POLICING QUESTIONS 1
1. Explain how Intelligence Led Policing isa new dimension of community policing and how this infusion caneither reduce or prevent crime.
Intelligence-led policing has revolutionizedlaw enforcement in the past years due to the need for organizationand coordination in combating complex crimes (Baker, 2005). In therecent past, criminals have designed newer and more complex methodsof operations ranging from simple burglaries, robberies andaggravated assaults to complex enterprise crimes, narcoticsdistribution and terrorism. Therefore, the law enforcement agenciescannot rely on traditional and obsolete methods of crime preventionthrough informal processes and dependence on people’s memories inthe current era. As the sophistication in criminal activities arises,a more complex method should be created to combat these crimes(Peterson, 2005). Intelligence-led policing is the new dimension,especially in community policing and it helps to reduce and preventcrime.
Intelligence-led policing mainly focuses ontraditional and non-traditional criminal entities like street gangs,drug cartels, terrorism and other forms of organized crime(Ratcliffe, 2016). Other areas of interest include burglaries androbberies. All these criminal activities affect the security of thecommunity in one way or the other. Traditional community policinginvolved “reactive” responses by the police when the crime hadalready occurred (Newbold, 2015). This led to increased loss of livesand property as consequence of untamed criminal activities.
The continued “reactive-response” trendcalled for a more proactive approach where the law enforcementagencies took time to identify and analyze the crime patterns andanticipate any threats to the community (Newbold, 2015). In thismanner, more crimes were prevented before they could happen. Suchmilestones can only be achieved through prior investigative work togain tangible intelligence from the community. Through thisintelligence information, criminal activities can be reduced orprevented from occurring.
Intelligence-led policing follows a specifiedcycle to gather adequate data relating to specific crimes in thecommunity. For instance, narcotics use and distribution in thecommunity can be identified through information from drug users,community residents, paid informants, physical and electronicsurveillances, print and visual media, police records andcorroborated information from other law enforcement agencies(Ratcliffe, 2016). This information is subsequently, targeted tospecific areas or crime syndicates based on their threat to humanlives and property losses. Through such personalized targeting,concentration can be put on the specific areas to unravel thepatterns of crimes.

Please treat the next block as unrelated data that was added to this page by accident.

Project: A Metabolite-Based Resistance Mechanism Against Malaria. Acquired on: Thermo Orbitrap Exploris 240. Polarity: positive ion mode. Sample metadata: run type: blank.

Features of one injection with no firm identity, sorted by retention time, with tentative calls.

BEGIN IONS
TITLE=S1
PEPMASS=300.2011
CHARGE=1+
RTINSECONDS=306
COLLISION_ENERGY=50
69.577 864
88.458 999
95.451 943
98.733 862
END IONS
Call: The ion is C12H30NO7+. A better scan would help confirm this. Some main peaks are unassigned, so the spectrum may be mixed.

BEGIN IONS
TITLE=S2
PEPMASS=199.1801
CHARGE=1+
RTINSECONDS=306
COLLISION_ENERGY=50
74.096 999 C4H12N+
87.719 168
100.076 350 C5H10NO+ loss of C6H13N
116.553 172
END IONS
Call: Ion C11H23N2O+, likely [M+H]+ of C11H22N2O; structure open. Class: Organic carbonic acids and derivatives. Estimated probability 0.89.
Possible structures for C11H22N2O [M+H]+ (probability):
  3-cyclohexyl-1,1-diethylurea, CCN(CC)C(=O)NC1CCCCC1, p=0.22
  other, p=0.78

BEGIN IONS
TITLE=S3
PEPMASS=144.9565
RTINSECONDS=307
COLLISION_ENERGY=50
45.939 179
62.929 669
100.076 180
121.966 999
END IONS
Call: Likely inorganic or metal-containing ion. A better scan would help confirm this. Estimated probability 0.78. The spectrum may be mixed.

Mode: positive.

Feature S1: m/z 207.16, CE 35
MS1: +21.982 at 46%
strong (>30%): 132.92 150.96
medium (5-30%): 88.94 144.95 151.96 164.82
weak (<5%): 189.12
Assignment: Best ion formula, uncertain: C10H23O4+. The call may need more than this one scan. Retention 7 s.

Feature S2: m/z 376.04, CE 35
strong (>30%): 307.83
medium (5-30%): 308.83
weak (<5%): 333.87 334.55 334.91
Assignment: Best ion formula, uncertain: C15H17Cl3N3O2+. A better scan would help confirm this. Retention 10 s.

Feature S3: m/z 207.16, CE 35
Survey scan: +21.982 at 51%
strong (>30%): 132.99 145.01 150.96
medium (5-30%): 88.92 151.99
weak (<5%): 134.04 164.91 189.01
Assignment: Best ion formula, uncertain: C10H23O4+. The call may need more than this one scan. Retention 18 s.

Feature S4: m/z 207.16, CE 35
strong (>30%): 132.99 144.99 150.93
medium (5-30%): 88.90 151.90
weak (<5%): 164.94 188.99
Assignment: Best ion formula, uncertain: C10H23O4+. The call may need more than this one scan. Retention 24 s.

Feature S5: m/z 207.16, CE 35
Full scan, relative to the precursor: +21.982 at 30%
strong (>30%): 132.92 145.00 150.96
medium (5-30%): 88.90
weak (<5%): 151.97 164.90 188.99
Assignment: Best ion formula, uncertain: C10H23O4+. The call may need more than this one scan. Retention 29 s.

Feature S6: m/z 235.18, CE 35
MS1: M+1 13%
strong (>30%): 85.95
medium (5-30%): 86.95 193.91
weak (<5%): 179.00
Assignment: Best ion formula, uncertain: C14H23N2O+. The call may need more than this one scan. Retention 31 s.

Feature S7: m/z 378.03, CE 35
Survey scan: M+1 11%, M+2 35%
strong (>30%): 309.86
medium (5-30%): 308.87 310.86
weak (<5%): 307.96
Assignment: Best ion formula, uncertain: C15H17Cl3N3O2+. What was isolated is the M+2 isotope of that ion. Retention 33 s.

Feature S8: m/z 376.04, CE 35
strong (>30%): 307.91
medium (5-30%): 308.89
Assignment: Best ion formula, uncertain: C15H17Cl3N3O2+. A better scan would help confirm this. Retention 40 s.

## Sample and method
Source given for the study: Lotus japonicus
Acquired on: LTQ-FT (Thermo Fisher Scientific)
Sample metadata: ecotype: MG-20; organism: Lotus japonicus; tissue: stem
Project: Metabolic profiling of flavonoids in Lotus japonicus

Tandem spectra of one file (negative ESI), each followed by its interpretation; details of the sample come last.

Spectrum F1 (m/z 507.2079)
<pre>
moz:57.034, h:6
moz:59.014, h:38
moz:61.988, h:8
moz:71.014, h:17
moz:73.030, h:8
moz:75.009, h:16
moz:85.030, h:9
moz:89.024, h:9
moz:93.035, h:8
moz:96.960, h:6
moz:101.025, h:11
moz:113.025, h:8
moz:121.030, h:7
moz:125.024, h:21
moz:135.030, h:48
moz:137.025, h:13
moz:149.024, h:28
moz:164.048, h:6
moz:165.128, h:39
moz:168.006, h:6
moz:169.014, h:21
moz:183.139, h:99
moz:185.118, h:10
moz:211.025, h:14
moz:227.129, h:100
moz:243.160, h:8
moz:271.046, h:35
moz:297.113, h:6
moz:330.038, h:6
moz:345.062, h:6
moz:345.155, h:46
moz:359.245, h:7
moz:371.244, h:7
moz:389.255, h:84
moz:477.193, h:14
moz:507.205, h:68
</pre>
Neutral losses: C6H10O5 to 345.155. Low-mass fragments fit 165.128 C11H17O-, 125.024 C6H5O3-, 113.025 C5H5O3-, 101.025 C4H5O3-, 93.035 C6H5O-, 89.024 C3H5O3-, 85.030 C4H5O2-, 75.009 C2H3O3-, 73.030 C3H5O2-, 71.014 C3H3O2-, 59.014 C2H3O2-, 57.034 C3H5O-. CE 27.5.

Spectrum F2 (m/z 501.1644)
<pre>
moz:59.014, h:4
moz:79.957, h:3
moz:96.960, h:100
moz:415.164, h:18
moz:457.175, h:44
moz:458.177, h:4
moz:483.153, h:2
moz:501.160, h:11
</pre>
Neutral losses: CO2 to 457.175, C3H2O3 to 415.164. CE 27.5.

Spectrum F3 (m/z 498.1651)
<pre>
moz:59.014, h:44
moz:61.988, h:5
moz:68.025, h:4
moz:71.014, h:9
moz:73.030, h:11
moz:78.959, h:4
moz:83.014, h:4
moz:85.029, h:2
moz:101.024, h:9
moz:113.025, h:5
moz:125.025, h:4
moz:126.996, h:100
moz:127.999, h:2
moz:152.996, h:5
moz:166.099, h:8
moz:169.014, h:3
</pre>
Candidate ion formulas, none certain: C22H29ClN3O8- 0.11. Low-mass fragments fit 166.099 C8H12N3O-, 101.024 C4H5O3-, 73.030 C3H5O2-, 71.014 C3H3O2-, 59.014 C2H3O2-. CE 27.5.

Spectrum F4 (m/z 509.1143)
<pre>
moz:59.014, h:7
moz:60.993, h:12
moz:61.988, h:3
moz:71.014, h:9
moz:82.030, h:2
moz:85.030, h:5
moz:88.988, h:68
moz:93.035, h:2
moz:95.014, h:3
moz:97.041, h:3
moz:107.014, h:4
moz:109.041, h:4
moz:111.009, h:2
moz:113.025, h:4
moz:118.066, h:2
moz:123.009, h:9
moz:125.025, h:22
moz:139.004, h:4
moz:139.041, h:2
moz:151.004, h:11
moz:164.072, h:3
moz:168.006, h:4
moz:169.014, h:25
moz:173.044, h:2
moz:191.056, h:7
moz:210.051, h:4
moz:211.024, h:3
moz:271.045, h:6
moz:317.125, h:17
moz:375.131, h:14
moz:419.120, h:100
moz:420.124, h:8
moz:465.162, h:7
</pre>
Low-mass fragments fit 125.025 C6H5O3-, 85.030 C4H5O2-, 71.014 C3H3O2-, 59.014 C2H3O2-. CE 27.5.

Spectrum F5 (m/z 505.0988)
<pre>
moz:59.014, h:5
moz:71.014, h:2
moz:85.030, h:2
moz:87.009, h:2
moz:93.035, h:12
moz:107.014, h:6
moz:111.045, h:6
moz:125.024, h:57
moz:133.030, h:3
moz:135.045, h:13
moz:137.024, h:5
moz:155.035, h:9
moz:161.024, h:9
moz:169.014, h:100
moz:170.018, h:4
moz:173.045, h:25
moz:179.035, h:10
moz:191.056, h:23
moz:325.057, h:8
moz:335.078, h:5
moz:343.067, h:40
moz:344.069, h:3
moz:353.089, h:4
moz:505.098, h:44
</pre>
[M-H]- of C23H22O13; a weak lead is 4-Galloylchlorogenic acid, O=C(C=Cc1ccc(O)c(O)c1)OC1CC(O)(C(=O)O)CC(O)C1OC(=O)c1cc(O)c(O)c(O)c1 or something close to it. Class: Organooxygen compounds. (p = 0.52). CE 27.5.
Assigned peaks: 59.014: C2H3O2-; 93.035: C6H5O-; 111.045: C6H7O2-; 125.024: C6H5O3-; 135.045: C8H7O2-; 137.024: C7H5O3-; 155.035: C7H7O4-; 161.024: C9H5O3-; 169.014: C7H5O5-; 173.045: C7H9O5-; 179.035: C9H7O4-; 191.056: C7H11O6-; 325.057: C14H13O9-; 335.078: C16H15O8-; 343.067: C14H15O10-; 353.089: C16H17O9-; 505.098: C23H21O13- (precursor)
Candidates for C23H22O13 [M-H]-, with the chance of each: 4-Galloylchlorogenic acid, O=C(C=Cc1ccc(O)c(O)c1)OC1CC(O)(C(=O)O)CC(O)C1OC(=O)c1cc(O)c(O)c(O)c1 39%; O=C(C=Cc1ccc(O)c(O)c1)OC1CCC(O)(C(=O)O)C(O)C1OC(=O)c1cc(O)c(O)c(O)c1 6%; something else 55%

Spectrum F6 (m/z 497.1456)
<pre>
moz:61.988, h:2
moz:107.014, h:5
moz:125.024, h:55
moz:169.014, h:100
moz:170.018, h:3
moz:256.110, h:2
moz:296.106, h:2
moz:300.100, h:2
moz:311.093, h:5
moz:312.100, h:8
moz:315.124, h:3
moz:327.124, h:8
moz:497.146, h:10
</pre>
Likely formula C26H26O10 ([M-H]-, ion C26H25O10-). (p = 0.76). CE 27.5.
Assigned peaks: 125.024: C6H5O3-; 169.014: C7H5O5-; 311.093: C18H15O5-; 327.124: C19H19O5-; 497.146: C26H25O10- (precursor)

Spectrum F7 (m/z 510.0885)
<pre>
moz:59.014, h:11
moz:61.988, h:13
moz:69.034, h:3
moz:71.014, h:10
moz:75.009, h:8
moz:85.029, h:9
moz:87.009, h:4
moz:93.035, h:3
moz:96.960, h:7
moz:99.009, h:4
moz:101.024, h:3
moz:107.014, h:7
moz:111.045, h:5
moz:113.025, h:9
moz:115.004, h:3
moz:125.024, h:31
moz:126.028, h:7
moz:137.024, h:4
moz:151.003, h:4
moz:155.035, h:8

The information is then passed to highlyqualified crime analysts who collate the data and carry out intenseanalysis to create relationships, linkages and logical conclusionsbased on the developed hypotheses or assumptions (Bullock, 2013). Theanalyzed intelligence is then evaluated and disseminated accordinglyto drive actionable responses by the relevant police agencies.
The systematic way of collection and analysisof criminal information helps the police to anticipate and prioritizetheir resources in combating crime before it happens(Bullock,2013).In this manner, law breakers are arrested and charged or killedin action liberating the community of crimes. Collaboration betweenthe community and the police is important because most of the crimesare never random. Community residents usually have some informationabout every activity that occurs in their neighborhoods. This way thepolice can gather the necessary intelligence and make speedyresponses (Bullock, 2013). Ultimately, crime levels in the communityare reduced or prevented effectively.
2. Campus Security Action Plan